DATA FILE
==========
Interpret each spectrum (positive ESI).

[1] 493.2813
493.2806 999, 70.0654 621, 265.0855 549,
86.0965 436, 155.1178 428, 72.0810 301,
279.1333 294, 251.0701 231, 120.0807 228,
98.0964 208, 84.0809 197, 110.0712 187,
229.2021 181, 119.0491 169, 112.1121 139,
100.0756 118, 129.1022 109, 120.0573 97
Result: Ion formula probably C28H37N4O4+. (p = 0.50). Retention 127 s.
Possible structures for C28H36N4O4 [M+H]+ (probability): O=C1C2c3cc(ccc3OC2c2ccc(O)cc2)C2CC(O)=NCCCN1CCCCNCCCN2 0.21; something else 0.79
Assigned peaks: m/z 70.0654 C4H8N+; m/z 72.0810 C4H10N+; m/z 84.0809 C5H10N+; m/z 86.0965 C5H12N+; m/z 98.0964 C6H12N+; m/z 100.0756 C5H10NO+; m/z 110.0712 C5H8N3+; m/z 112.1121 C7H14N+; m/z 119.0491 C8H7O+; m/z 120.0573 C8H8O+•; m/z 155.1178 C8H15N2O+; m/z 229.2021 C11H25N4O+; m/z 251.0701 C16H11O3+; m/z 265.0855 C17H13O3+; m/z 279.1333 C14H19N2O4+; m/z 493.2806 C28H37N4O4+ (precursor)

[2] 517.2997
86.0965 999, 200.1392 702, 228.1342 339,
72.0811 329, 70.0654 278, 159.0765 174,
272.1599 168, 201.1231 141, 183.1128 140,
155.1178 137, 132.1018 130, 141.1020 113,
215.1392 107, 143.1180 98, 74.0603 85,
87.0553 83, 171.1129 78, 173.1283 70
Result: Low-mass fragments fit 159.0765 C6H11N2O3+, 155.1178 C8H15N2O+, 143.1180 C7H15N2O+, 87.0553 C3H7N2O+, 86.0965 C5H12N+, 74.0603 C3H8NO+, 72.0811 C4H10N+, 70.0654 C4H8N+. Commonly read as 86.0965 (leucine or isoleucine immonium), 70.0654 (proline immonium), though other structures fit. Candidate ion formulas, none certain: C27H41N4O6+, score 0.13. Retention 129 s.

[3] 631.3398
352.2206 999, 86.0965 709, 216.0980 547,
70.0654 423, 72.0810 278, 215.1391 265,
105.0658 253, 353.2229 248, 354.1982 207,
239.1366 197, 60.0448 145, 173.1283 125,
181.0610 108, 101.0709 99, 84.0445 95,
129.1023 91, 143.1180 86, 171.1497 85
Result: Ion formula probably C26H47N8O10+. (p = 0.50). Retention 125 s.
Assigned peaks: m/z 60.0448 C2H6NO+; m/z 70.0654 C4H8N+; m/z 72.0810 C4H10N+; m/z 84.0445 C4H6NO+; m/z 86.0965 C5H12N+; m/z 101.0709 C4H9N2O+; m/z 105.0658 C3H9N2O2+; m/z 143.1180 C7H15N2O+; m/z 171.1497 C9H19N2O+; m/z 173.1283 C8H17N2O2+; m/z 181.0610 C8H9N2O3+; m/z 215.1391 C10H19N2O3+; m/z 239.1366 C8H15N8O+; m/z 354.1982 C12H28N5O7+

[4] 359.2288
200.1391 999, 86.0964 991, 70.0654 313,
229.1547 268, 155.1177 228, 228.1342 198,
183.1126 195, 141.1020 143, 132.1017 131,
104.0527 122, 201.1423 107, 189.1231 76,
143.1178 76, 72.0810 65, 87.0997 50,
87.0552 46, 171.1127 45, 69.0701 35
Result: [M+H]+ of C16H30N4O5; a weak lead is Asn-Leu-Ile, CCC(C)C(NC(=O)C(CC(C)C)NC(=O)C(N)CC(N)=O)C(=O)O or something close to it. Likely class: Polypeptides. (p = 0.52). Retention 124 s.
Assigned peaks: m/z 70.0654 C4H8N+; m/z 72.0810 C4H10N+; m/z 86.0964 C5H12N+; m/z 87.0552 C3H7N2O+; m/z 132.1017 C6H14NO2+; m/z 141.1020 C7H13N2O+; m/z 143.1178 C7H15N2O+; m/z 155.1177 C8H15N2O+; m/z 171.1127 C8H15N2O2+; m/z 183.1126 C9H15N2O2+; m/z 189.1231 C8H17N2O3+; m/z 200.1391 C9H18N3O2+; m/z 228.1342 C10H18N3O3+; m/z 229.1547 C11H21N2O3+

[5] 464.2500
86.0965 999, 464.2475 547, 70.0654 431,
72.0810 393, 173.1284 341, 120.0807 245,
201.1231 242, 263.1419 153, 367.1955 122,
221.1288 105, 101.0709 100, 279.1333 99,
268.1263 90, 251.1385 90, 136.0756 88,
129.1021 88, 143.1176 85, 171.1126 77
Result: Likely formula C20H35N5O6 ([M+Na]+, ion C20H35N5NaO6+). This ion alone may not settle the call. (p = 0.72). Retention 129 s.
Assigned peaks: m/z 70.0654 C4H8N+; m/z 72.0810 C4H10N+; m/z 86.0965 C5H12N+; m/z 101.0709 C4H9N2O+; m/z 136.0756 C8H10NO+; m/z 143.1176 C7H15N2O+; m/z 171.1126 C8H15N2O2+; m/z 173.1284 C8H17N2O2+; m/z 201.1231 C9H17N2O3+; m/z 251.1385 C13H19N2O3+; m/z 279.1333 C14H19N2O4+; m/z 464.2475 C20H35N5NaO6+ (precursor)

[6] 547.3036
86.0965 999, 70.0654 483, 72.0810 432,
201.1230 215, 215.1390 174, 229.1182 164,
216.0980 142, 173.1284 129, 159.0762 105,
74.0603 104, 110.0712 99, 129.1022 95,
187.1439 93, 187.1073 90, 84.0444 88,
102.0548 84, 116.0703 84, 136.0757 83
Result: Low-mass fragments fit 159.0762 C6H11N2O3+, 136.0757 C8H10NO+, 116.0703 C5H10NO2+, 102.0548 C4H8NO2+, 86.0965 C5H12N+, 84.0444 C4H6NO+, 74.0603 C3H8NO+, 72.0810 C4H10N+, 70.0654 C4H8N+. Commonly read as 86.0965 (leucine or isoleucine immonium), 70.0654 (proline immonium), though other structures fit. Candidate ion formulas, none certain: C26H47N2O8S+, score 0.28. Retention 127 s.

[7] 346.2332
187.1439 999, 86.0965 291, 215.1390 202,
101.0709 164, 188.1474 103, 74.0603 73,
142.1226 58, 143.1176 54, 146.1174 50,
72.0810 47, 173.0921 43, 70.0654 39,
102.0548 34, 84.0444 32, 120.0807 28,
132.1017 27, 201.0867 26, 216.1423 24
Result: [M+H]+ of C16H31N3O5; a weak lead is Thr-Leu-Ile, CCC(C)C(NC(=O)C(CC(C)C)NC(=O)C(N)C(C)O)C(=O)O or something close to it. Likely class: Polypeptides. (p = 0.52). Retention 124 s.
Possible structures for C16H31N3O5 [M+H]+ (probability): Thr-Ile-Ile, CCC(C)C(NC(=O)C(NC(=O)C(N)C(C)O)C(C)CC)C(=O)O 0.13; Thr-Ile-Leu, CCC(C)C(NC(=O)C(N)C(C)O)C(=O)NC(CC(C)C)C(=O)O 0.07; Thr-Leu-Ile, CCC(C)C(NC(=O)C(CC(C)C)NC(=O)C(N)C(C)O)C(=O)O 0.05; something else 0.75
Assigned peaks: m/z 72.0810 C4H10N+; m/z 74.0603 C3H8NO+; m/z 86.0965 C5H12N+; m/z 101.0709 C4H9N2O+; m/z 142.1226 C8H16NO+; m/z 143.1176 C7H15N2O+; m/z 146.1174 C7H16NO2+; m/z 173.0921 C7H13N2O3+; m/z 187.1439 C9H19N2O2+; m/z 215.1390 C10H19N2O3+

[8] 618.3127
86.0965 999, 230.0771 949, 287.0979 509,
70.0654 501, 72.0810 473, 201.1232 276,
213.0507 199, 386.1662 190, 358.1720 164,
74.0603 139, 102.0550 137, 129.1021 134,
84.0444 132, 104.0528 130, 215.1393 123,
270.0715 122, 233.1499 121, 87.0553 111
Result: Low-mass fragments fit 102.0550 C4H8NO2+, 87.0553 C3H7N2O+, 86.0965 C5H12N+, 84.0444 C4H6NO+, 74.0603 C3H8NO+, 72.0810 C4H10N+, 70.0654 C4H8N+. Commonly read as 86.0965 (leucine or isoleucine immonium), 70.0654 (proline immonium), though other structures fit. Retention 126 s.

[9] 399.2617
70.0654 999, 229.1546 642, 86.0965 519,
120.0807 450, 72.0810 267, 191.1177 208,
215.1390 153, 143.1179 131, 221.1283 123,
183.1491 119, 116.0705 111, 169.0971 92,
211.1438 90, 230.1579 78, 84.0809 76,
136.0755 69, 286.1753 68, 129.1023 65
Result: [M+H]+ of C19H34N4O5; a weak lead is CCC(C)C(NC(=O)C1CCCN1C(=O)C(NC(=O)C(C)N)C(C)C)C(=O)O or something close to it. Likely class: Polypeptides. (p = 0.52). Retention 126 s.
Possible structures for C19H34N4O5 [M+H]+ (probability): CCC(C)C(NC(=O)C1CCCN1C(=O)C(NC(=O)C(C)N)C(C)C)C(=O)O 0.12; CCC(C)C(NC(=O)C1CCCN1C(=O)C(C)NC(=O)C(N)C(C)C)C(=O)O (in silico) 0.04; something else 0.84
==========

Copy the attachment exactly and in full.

Interpret each spectrum (positive ESI).

[1] 493.2813
493.2806 999, 70.0654 621, 265.0855 549,
86.0965 436, 155.1178 428, 72.0810 301,
279.1333 294, 251.0701 231, 120.0807 228,
98.0964 208, 84.0809 197, 110.0712 187,
229.2021 181, 119.0491 169, 112.1121 139,
100.0756 118, 129.1022 109, 120.0573 97
Result: Ion formula probably C28H37N4O4+. (p = 0.50). Retention 127 s.
Possible structures for C28H36N4O4 [M+H]+ (probability): O=C1C2c3cc(ccc3OC2c2ccc(O)cc2)C2CC(O)=NCCCN1CCCCNCCCN2 0.21; something else 0.79
Assigned peaks: m/z 70.0654 C4H8N+; m/z 72.0810 C4H10N+; m/z 84.0809 C5H10N+; m/z 86.0965 C5H12N+; m/z 98.0964 C6H12N+; m/z 100.0756 C5H10NO+; m/z 110.0712 C5H8N3+; m/z 112.1121 C7H14N+; m/z 119.0491 C8H7O+; m/z 120.0573 C8H8O+•; m/z 155.1178 C8H15N2O+; m/z 229.2021 C11H25N4O+; m/z 251.0701 C16H11O3+; m/z 265.0855 C17H13O3+; m/z 279.1333 C14H19N2O4+; m/z 493.2806 C28H37N4O4+ (precursor)

[2] 517.2997
86.0965 999, 200.1392 702, 228.1342 339,
72.0811 329, 70.0654 278, 159.0765 174,
272.1599 168, 201.1231 141, 183.1128 140,
155.1178 137, 132.1018 130, 141.1020 113,
215.1392 107, 143.1180 98, 74.0603 85,
87.0553 83, 171.1129 78, 173.1283 70
Result: Low-mass fragments fit 159.0765 C6H11N2O3+, 155.1178 C8H15N2O+, 143.1180 C7H15N2O+, 87.0553 C3H7N2O+, 86.0965 C5H12N+, 74.0603 C3H8NO+, 72.0811 C4H10N+, 70.0654 C4H8N+. Commonly read as 86.0965 (leucine or isoleucine immonium), 70.0654 (proline immonium), though other structures fit. Candidate ion formulas, none certain: C27H41N4O6+, score 0.13. Retention 129 s.

[3] 631.3398
352.2206 999, 86.0965 709, 216.0980 547,
70.0654 423, 72.0810 278, 215.1391 265,
105.0658 253, 353.2229 248, 354.1982 207,
239.1366 197, 60.0448 145, 173.1283 125,
181.0610 108, 101.0709 99, 84.0445 95,
129.1023 91, 143.1180 86, 171.1497 85
Result: Ion formula probably C26H47N8O10+. (p = 0.50). Retention 125 s.
Assigned peaks: m/z 60.0448 C2H6NO+; m/z 70.0654 C4H8N+; m/z 72.0810 C4H10N+; m/z 84.0445 C4H6NO+; m/z 86.0965 C5H12N+; m/z 101.0709 C4H9N2O+; m/z 105.0658 C3H9N2O2+; m/z 143.1180 C7H15N2O+; m/z 171.1497 C9H19N2O+; m/z 173.1283 C8H17N2O2+; m/z 181.0610 C8H9N2O3+; m/z 215.1391 C10H19N2O3+; m/z 239.1366 C8H15N8O+; m/z 354.1982 C12H28N5O7+

[4] 359.2288
200.1391 999, 86.0964 991, 70.0654 313,
229.1547 268, 155.1177 228, 228.1342 198,
183.1126 195, 141.1020 143, 132.1017 131,
104.0527 122, 201.1423 107, 189.1231 76,
143.1178 76, 72.0810 65, 87.0997 50,
87.0552 46, 171.1127 45, 69.0701 35
Result: [M+H]+ of C16H30N4O5; a weak lead is Asn-Leu-Ile, CCC(C)C(NC(=O)C(CC(C)C)NC(=O)C(N)CC(N)=O)C(=O)O or something close to it. Likely class: Polypeptides. (p = 0.52). Retention 124 s.
Assigned peaks: m/z 70.0654 C4H8N+; m/z 72.0810 C4H10N+; m/z 86.0964 C5H12N+; m/z 87.0552 C3H7N2O+; m/z 132.1017 C6H14NO2+; m/z 141.1020 C7H13N2O+; m/z 143.1178 C7H15N2O+; m/z 155.1177 C8H15N2O+; m/z 171.1127 C8H15N2O2+; m/z 183.1126 C9H15N2O2+; m/z 189.1231 C8H17N2O3+; m/z 200.1391 C9H18N3O2+; m/z 228.1342 C10H18N3O3+; m/z 229.1547 C11H21N2O3+

[5] 464.2500
86.0965 999, 464.2475 547, 70.0654 431,
72.0810 393, 173.1284 341, 120.0807 245,
201.1231 242, 263.1419 153, 367.1955 122,
221.1288 105, 101.0709 100, 279.1333 99,
268.1263 90, 251.1385 90, 136.0756 88,
129.1021 88, 143.1176 85, 171.1126 77
Result: Likely formula C20H35N5O6 ([M+Na]+, ion C20H35N5NaO6+). This ion alone may not settle the call. (p = 0.72). Retention 129 s.
Assigned peaks: m/z 70.0654 C4H8N+; m/z 72.0810 C4H10N+; m/z 86.0965 C5H12N+; m/z 101.0709 C4H9N2O+; m/z 136.0756 C8H10NO+; m/z 143.1176 C7H15N2O+; m/z 171.1126 C8H15N2O2+; m/z 173.1284 C8H17N2O2+; m/z 201.1231 C9H17N2O3+; m/z 251.1385 C13H19N2O3+; m/z 279.1333 C14H19N2O4+; m/z 464.2475 C20H35N5NaO6+ (precursor)

[6] 547.3036
86.0965 999, 70.0654 483, 72.0810 432,
201.1230 215, 215.1390 174, 229.1182 164,
216.0980 142, 173.1284 129, 159.0762 105,
74.0603 104, 110.0712 99, 129.1022 95,
187.1439 93, 187.1073 90, 84.0444 88,
102.0548 84, 116.0703 84, 136.0757 83
Result: Low-mass fragments fit 159.0762 C6H11N2O3+, 136.0757 C8H10NO+, 116.0703 C5H10NO2+, 102.0548 C4H8NO2+, 86.0965 C5H12N+, 84.0444 C4H6NO+, 74.0603 C3H8NO+, 72.0810 C4H10N+, 70.0654 C4H8N+. Commonly read as 86.0965 (leucine or isoleucine immonium), 70.0654 (proline immonium), though other structures fit. Candidate ion formulas, none certain: C26H47N2O8S+, score 0.28. Retention 127 s.

[7] 346.2332
187.1439 999, 86.0965 291, 215.1390 202,
101.0709 164, 188.1474 103, 74.0603 73,
142.1226 58, 143.1176 54, 146.1174 50,
72.0810 47, 173.0921 43, 70.0654 39,
102.0548 34, 84.0444 32, 120.0807 28,
132.1017 27, 201.0867 26, 216.1423 24
Result: [M+H]+ of C16H31N3O5; a weak lead is Thr-Leu-Ile, CCC(C)C(NC(=O)C(CC(C)C)NC(=O)C(N)C(C)O)C(=O)O or something close to it. Likely class: Polypeptides. (p = 0.52). Retention 124 s.
Possible structures for C16H31N3O5 [M+H]+ (probability): Thr-Ile-Ile, CCC(C)C(NC(=O)C(NC(=O)C(N)C(C)O)C(C)CC)C(=O)O 0.13; Thr-Ile-Leu, CCC(C)C(NC(=O)C(N)C(C)O)C(=O)NC(CC(C)C)C(=O)O 0.07; Thr-Leu-Ile, CCC(C)C(NC(=O)C(CC(C)C)NC(=O)C(N)C(C)O)C(=O)O 0.05; something else 0.75
Assigned peaks: m/z 72.0810 C4H10N+; m/z 74.0603 C3H8NO+; m/z 86.0965 C5H12N+; m/z 101.0709 C4H9N2O+; m/z 142.1226 C8H16NO+; m/z 143.1176 C7H15N2O+; m/z 146.1174 C7H16NO2+; m/z 173.0921 C7H13N2O3+; m/z 187.1439 C9H19N2O2+; m/z 215.1390 C10H19N2O3+

[8] 618.3127
86.0965 999, 230.0771 949, 287.0979 509,
70.0654 501, 72.0810 473, 201.1232 276,
213.0507 199, 386.1662 190, 358.1720 164,
74.0603 139, 102.0550 137, 129.1021 134,
84.0444 132, 104.0528 130, 215.1393 123,
270.0715 122, 233.1499 121, 87.0553 111
Result: Low-mass fragments fit 102.0550 C4H8NO2+, 87.0553 C3H7N2O+, 86.0965 C5H12N+, 84.0444 C4H6NO+, 74.0603 C3H8NO+, 72.0810 C4H10N+, 70.0654 C4H8N+. Commonly read as 86.0965 (leucine or isoleucine immonium), 70.0654 (proline immonium), though other structures fit. Retention 126 s.

[9] 399.2617
70.0654 999, 229.1546 642, 86.0965 519,
120.0807 450, 72.0810 267, 191.1177 208,
215.1390 153, 143.1179 131, 221.1283 123,
183.1491 119, 116.0705 111, 169.0971 92,
211.1438 90, 230.1579 78, 84.0809 76,
136.0755 69, 286.1753 68, 129.1023 65
Result: [M+H]+ of C19H34N4O5; a weak lead is CCC(C)C(NC(=O)C1CCCN1C(=O)C(NC(=O)C(C)N)C(C)C)C(=O)O or something close to it. Likely class: Polypeptides. (p = 0.52). Retention 126 s.
Possible structures for C19H34N4O5 [M+H]+ (probability): CCC(C)C(NC(=O)C1CCCN1C(=O)C(NC(=O)C(C)N)C(C)C)C(=O)O 0.12; CCC(C)C(NC(=O)C1CCCN1C(=O)C(C)NC(=O)C(N)C(C)C)C(=O)O (in silico) 0.04; something else 0.84